“… why is it that Joe Biden is the first in his family ever to go to a university? Why is it that my wife, who is sitting out there in the audience, is the first in her family to ever go to college? Is it because our fathers and mothers were not bright? Is it because I’m the first Biden in a thousand generations to get a college and a graduate degree that I was smarter than the rest?”
This mistake was quickly accounted for by Senator Biden; in an apologetic response, Biden promised he would attribute the quote to Kinnock in the future. The Democrat from Delaware ended his bid with hopes to run again in the future — and he would. In 2008, Joe Biden ran again for the presidency — but after capturing less than one percent of the Iowa caucus, a young up-and-comer named Barack Obama chose Biden as his running mate. Joe Biden had since become friends with Neil Kinnock, who was cordially invited to their 2009 inauguration. Joe Biden was a steadfast civil servant in the Obama administration, a complete turnaround from his prior association with Southern conservatives.
It is 2020, and now that the economy is in death-overdrive, the United States needs a competent leader to steer the ship. Biden is not that competent leader. The neoliberal corporatist does not have the political courage to win over conservatives on key issues like universal healthcare, free college, debt forgiveness, prison reforms, so on and so forth. Biden was selected by Obama in 2008 precisely because of his center-lane, Clintonian veneer. The moderate who could find the middle path to the middle path.
As of late, Biden is under constant scrutiny for both his verbal-gaffes and non-verbal idiosyncrasies. Steven Pinker, Harvard professor of psychology, said on CNN,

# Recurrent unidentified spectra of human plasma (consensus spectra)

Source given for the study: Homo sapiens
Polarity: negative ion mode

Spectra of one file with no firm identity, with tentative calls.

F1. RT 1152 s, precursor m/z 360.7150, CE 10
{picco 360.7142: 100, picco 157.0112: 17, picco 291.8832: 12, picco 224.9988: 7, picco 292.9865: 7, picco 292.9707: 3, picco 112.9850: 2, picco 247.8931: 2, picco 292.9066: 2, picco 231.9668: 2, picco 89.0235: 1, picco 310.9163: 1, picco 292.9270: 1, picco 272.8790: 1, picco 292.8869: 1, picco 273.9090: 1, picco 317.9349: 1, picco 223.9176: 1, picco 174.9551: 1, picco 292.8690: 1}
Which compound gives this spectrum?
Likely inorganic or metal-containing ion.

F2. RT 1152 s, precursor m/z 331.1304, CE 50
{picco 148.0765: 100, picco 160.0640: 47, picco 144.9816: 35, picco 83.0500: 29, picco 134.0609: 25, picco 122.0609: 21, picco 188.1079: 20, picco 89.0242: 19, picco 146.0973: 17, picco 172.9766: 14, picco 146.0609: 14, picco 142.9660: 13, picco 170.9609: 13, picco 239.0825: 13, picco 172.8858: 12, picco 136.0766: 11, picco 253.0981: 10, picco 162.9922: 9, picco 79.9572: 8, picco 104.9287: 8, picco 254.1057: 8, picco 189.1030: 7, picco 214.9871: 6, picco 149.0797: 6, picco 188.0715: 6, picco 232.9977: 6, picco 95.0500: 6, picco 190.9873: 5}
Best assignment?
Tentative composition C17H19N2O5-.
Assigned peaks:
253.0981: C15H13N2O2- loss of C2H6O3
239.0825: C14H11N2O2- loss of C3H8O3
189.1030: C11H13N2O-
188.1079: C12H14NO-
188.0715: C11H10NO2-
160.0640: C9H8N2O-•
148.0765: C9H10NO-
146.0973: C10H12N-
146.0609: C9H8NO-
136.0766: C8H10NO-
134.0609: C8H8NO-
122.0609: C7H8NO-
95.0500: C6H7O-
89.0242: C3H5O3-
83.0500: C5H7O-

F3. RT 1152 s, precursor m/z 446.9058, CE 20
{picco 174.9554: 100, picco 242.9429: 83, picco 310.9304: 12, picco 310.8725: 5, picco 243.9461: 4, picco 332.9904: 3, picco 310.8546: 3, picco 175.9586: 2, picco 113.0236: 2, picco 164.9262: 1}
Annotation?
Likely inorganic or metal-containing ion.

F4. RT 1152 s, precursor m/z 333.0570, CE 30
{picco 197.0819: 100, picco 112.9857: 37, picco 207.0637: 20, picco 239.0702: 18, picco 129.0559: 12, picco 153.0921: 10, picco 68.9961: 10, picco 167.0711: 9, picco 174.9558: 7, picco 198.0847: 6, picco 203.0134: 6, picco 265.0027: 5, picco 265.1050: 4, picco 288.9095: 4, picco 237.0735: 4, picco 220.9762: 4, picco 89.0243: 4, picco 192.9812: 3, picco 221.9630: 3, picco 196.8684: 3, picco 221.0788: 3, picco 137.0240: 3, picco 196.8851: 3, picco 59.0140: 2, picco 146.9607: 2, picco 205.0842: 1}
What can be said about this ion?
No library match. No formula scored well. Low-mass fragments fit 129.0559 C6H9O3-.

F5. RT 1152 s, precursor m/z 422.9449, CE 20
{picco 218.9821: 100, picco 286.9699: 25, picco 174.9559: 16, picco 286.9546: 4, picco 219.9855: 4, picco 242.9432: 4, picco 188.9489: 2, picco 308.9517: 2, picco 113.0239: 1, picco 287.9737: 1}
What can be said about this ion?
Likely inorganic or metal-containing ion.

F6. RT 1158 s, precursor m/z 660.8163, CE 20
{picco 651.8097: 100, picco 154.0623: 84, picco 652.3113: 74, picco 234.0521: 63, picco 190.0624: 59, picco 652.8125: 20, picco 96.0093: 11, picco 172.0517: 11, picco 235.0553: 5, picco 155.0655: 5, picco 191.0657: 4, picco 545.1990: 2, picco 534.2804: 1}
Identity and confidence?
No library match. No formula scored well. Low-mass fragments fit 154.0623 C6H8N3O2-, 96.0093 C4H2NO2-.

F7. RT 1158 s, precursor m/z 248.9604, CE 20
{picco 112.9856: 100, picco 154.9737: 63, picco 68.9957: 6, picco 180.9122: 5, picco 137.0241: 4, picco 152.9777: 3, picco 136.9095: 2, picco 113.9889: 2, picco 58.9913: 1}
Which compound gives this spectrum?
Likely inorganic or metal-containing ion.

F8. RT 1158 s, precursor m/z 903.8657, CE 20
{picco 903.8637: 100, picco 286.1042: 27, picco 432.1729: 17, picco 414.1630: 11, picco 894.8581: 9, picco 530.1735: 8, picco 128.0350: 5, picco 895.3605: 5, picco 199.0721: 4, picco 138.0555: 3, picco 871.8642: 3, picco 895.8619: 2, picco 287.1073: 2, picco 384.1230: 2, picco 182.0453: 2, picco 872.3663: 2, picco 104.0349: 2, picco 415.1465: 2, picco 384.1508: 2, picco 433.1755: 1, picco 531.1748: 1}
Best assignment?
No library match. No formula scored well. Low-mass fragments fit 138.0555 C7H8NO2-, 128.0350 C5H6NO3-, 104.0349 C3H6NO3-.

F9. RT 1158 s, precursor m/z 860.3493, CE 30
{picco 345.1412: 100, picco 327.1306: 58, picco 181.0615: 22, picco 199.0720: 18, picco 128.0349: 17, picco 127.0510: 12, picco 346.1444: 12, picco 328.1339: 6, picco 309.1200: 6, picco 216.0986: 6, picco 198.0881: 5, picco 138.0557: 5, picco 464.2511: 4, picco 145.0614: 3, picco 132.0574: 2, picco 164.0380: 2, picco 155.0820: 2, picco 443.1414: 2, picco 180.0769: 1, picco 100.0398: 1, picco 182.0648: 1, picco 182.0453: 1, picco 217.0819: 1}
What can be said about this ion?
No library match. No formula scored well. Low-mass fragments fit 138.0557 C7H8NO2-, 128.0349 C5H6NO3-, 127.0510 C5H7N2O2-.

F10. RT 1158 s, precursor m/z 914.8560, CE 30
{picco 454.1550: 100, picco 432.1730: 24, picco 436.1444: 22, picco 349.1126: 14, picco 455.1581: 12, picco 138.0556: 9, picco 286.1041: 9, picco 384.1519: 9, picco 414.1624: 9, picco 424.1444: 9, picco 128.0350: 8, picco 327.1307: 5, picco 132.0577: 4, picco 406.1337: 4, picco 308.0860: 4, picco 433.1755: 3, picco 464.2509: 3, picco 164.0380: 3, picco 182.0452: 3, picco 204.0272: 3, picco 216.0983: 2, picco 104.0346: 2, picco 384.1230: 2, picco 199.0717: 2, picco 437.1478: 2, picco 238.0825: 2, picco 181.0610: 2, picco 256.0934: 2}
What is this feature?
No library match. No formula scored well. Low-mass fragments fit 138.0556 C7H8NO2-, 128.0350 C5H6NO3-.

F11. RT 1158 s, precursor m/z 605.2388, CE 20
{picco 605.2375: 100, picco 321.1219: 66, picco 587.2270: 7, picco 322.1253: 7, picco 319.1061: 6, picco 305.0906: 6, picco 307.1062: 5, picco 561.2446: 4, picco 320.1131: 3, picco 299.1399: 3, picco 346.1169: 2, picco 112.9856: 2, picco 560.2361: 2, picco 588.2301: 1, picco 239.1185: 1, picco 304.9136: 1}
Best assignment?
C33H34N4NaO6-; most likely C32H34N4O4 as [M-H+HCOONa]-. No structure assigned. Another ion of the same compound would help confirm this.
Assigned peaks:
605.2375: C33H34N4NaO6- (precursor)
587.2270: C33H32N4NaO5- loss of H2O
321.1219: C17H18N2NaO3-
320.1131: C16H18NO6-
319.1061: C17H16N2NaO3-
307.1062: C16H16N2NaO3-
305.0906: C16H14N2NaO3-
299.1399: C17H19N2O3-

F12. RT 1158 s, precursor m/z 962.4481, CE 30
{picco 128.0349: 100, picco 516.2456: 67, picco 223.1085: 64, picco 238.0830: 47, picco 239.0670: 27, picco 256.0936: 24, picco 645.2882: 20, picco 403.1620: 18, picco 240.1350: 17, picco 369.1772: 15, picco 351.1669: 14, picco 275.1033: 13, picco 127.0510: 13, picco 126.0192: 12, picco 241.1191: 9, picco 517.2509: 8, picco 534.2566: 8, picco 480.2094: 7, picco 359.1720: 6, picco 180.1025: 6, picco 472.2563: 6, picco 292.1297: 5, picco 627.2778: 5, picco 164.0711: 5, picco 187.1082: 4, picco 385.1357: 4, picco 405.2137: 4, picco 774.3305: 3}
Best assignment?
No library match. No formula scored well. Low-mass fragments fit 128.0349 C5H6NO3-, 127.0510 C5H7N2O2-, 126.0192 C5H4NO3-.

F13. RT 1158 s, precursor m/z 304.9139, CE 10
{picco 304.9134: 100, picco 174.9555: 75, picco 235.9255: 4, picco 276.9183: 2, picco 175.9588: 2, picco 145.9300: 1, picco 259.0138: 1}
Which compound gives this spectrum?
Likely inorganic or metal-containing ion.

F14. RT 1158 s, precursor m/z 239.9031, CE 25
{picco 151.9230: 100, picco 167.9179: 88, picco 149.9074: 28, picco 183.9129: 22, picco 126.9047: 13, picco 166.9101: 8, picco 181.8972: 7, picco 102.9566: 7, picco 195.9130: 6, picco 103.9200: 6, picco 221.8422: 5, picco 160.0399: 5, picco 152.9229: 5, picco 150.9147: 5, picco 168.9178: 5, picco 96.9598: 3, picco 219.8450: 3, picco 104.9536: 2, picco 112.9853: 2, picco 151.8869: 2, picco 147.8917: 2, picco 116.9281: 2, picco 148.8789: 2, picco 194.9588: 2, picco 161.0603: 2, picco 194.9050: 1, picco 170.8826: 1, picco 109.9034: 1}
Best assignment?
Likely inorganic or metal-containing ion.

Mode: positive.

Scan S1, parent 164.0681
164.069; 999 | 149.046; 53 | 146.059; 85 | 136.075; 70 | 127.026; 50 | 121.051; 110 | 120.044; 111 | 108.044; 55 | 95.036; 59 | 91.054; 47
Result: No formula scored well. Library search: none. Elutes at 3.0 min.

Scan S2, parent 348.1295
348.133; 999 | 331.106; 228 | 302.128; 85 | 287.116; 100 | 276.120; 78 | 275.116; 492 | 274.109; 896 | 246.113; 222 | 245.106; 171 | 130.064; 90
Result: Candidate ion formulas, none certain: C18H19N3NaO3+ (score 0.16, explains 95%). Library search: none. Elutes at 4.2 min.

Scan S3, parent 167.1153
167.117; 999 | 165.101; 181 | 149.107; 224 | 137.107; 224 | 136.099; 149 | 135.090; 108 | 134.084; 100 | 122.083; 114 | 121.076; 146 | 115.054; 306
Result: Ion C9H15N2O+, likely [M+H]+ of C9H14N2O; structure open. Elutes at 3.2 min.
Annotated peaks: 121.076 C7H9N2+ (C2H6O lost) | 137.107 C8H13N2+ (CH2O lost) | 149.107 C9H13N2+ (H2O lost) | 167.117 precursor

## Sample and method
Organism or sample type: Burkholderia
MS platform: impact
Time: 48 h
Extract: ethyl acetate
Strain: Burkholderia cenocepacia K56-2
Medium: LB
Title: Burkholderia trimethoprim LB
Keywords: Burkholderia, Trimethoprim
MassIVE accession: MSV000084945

“Look what happened to poor Joe Biden. He came of age in an era in which politicians were supposed to ‘press the flesh,’ to show that they were not aloof, that they were close to their constituents. Now, the rules have kind of changed, especially when it comes to a man and a woman — and he’s been accused of being too handsy… caught in time as the rules change.”
Notwithstanding Pinker’s relationship with late pedophile Jeffrey Epstein, it is resoundingly true that Biden is an artifact of the 20th century. His inability to adapt to social norms and instill confidence in his supporters is exemplary of his frenetic and unbothered nature. The overlooked Tara Reade allegations are consistent with a video history of Joe Biden getting touchy-feely with women in particular. In my opinion, this toxic behavior is woefully lacking in respect and empathy towards women.
No, Joe Biden is not the antithesis to Donald Trump. I have my political agenda, and it could not be more contrary to either candidate. Yet, we must examine seriously what it is we stand to gain or lose when voting. Yes, Biden is an improvement; there is an existential threat to humanity in the climate crisis, and of course, a democratic candidate will battle for environmentalism. Although, it would be shortsighted to concede policy footholds on healthcare or student-debt to the likes of Mitch McConnell. Biden alone will not deliver anything to society, as he is far too old and disheveled to be a unifying force. It is simply a matter of upholding liberal democracy in the United States without abandoning all hope entirely.